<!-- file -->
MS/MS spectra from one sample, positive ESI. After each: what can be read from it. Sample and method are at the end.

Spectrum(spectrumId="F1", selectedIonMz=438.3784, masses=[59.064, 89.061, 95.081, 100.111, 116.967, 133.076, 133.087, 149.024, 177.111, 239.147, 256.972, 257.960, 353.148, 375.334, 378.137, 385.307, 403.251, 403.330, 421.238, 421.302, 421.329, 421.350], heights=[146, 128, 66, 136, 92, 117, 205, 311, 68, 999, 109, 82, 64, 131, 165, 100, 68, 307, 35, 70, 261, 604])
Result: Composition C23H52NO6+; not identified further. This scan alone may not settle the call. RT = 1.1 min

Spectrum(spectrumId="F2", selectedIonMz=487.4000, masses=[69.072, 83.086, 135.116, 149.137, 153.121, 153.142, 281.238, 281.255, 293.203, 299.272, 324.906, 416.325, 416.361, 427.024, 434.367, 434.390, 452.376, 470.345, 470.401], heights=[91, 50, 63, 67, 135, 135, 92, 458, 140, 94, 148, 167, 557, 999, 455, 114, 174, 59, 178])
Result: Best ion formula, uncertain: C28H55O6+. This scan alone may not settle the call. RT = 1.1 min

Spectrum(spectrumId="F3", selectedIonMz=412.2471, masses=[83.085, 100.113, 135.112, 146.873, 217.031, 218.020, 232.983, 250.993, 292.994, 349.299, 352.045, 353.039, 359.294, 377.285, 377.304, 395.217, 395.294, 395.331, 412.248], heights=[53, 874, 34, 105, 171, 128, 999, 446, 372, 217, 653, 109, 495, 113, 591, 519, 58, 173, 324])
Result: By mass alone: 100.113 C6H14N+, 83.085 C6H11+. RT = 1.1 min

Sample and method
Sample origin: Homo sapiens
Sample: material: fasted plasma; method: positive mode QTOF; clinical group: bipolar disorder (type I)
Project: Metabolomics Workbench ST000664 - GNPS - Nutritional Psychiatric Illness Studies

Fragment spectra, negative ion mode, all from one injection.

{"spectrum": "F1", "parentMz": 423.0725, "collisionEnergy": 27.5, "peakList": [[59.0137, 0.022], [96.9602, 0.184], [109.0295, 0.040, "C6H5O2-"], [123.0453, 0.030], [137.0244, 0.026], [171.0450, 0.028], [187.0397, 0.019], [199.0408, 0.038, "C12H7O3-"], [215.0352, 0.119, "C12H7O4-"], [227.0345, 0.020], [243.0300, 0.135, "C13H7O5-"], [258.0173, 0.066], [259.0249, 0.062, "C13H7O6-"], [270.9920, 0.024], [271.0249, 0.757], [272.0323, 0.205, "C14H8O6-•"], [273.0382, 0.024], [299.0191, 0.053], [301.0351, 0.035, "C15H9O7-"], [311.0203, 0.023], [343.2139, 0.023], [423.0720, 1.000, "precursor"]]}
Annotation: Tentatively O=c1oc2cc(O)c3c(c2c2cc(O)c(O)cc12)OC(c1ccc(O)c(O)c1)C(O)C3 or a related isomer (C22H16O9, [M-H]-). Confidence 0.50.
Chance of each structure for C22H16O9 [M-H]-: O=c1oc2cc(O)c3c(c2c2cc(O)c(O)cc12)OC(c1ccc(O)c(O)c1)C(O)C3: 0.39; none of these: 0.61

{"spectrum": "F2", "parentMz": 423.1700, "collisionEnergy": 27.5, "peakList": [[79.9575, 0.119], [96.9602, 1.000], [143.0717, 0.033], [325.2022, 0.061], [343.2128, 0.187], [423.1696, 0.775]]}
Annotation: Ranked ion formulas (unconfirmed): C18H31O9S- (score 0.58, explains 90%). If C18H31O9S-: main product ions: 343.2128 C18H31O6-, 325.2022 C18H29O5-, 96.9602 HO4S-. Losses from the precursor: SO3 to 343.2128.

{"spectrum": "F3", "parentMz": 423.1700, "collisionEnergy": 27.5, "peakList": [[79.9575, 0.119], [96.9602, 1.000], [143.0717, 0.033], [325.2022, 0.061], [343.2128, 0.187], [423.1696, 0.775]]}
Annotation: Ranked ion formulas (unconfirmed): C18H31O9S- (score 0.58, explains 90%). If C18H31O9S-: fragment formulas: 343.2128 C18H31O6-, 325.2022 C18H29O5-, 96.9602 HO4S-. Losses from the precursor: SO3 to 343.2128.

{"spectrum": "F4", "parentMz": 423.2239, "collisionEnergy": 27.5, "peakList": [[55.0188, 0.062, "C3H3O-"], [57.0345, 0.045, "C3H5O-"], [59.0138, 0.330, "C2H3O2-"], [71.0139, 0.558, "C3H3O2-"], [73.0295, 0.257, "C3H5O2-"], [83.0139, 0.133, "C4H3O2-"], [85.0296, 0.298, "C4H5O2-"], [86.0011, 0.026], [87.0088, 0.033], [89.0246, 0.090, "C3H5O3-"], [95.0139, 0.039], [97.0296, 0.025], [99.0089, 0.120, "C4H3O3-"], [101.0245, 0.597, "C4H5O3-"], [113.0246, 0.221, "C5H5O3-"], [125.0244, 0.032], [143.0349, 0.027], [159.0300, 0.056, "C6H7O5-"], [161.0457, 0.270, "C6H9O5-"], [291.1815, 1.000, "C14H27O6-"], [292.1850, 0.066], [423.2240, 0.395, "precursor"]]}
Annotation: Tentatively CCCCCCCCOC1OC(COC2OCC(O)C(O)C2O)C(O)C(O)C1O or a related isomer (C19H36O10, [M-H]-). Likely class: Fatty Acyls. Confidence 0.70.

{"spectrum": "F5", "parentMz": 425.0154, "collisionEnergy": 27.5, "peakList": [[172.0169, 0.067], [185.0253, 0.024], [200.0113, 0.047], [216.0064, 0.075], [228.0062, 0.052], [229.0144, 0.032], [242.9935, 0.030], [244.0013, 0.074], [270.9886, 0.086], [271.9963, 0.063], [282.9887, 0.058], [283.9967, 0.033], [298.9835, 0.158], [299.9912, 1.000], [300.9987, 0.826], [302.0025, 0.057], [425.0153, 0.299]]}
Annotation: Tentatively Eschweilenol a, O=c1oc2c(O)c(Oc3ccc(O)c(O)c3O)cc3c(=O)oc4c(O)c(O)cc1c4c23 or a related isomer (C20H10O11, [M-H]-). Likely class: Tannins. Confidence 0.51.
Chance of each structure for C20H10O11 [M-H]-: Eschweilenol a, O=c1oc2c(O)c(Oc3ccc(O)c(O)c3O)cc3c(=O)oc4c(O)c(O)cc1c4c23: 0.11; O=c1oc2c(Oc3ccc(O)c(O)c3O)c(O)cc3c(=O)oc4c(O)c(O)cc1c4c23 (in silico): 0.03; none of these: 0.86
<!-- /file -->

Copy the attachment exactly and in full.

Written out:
MS/MS spectra from one sample, positive ESI. After each: what can be read from it. Sample and method are at the end.

Spectrum(spectrumId="F1", selectedIonMz=438.3784, masses=[59.064, 89.061, 95.081, 100.111, 116.967, 133.076, 133.087, 149.024, 177.111, 239.147, 256.972, 257.960, 353.148, 375.334, 378.137, 385.307, 403.251, 403.330, 421.238, 421.302, 421.329, 421.350], heights=[146, 128, 66, 136, 92, 117, 205, 311, 68, 999, 109, 82, 64, 131, 165, 100, 68, 307, 35, 70, 261, 604])
Result: Composition C23H52NO6+; not identified further. This scan alone may not settle the call. RT = 1.1 min

Spectrum(spectrumId="F2", selectedIonMz=487.4000, masses=[69.072, 83.086, 135.116, 149.137, 153.121, 153.142, 281.238, 281.255, 293.203, 299.272, 324.906, 416.325, 416.361, 427.024, 434.367, 434.390, 452.376, 470.345, 470.401], heights=[91, 50, 63, 67, 135, 135, 92, 458, 140, 94, 148, 167, 557, 999, 455, 114, 174, 59, 178])
Result: Best ion formula, uncertain: C28H55O6+. This scan alone may not settle the call. RT = 1.1 min

Spectrum(spectrumId="F3", selectedIonMz=412.2471, masses=[83.085, 100.113, 135.112, 146.873, 217.031, 218.020, 232.983, 250.993, 292.994, 349.299, 352.045, 353.039, 359.294, 377.285, 377.304, 395.217, 395.294, 395.331, 412.248], heights=[53, 874, 34, 105, 171, 128, 999, 446, 372, 217, 653, 109, 495, 113, 591, 519, 58, 173, 324])
Result: By mass alone: 100.113 C6H14N+, 83.085 C6H11+. RT = 1.1 min

Sample and method
Sample origin: Homo sapiens
Sample: material: fasted plasma; method: positive mode QTOF; clinical group: bipolar disorder (type I)
Project: Metabolomics Workbench ST000664 - GNPS - Nutritional Psychiatric Illness Studies

Fragment spectra, negative ion mode, all from one injection.

{"spectrum": "F1", "parentMz": 423.0725, "collisionEnergy": 27.5, "peakList": [[59.0137, 0.022], [96.9602, 0.184], [109.0295, 0.040, "C6H5O2-"], [123.0453, 0.030], [137.0244, 0.026], [171.0450, 0.028], [187.0397, 0.019], [199.0408, 0.038, "C12H7O3-"], [215.0352, 0.119, "C12H7O4-"], [227.0345, 0.020], [243.0300, 0.135, "C13H7O5-"], [258.0173, 0.066], [259.0249, 0.062, "C13H7O6-"], [270.9920, 0.024], [271.0249, 0.757], [272.0323, 0.205, "C14H8O6-•"], [273.0382, 0.024], [299.0191, 0.053], [301.0351, 0.035, "C15H9O7-"], [311.0203, 0.023], [343.2139, 0.023], [423.0720, 1.000, "precursor"]]}
Annotation: Tentatively O=c1oc2cc(O)c3c(c2c2cc(O)c(O)cc12)OC(c1ccc(O)c(O)c1)C(O)C3 or a related isomer (C22H16O9, [M-H]-). Confidence 0.50.
Chance of each structure for C22H16O9 [M-H]-: O=c1oc2cc(O)c3c(c2c2cc(O)c(O)cc12)OC(c1ccc(O)c(O)c1)C(O)C3: 0.39; none of these: 0.61

{"spectrum": "F2", "parentMz": 423.1700, "collisionEnergy": 27.5, "peakList": [[79.9575, 0.119], [96.9602, 1.000], [143.0717, 0.033], [325.2022, 0.061], [343.2128, 0.187], [423.1696, 0.775]]}
Annotation: Ranked ion formulas (unconfirmed): C18H31O9S- (score 0.58, explains 90%). If C18H31O9S-: main product ions: 343.2128 C18H31O6-, 325.2022 C18H29O5-, 96.9602 HO4S-. Losses from the precursor: SO3 to 343.2128.

{"spectrum": "F3", "parentMz": 423.1700, "collisionEnergy": 27.5, "peakList": [[79.9575, 0.119], [96.9602, 1.000], [143.0717, 0.033], [325.2022, 0.061], [343.2128, 0.187], [423.1696, 0.775]]}
Annotation: Ranked ion formulas (unconfirmed): C18H31O9S- (score 0.58, explains 90%). If C18H31O9S-: fragment formulas: 343.2128 C18H31O6-, 325.2022 C18H29O5-, 96.9602 HO4S-. Losses from the precursor: SO3 to 343.2128.

{"spectrum": "F4", "parentMz": 423.2239, "collisionEnergy": 27.5, "peakList": [[55.0188, 0.062, "C3H3O-"], [57.0345, 0.045, "C3H5O-"], [59.0138, 0.330, "C2H3O2-"], [71.0139, 0.558, "C3H3O2-"], [73.0295, 0.257, "C3H5O2-"], [83.0139, 0.133, "C4H3O2-"], [85.0296, 0.298, "C4H5O2-"], [86.0011, 0.026], [87.0088, 0.033], [89.0246, 0.090, "C3H5O3-"], [95.0139, 0.039], [97.0296, 0.025], [99.0089, 0.120, "C4H3O3-"], [101.0245, 0.597, "C4H5O3-"], [113.0246, 0.221, "C5H5O3-"], [125.0244, 0.032], [143.0349, 0.027], [159.0300, 0.056, "C6H7O5-"], [161.0457, 0.270, "C6H9O5-"], [291.1815, 1.000, "C14H27O6-"], [292.1850, 0.066], [423.2240, 0.395, "precursor"]]}
Annotation: Tentatively CCCCCCCCOC1OC(COC2OCC(O)C(O)C2O)C(O)C(O)C1O or a related isomer (C19H36O10, [M-H]-). Likely class: Fatty Acyls. Confidence 0.70.

{"spectrum": "F5", "parentMz": 425.0154, "collisionEnergy": 27.5, "peakList": [[172.0169, 0.067], [185.0253, 0.024], [200.0113, 0.047], [216.0064, 0.075], [228.0062, 0.052], [229.0144, 0.032], [242.9935, 0.030], [244.0013, 0.074], [270.9886, 0.086], [271.9963, 0.063], [282.9887, 0.058], [283.9967, 0.033], [298.9835, 0.158], [299.9912, 1.000], [300.9987, 0.826], [302.0025, 0.057], [425.0153, 0.299]]}
Annotation: Tentatively Eschweilenol a, O=c1oc2c(O)c(Oc3ccc(O)c(O)c3O)cc3c(=O)oc4c(O)c(O)cc1c4c23 or a related isomer (C20H10O11, [M-H]-). Likely class: Tannins. Confidence 0.51.
Chance of each structure for C20H10O11 [M-H]-: Eschweilenol a, O=c1oc2c(O)c(Oc3ccc(O)c(O)c3O)cc3c(=O)oc4c(O)c(O)cc1c4c23: 0.11; O=c1oc2c(Oc3ccc(O)c(O)c3O)c(O)cc3c(=O)oc4c(O)c(O)cc1c4c23 (in silico): 0.03; none of these: 0.86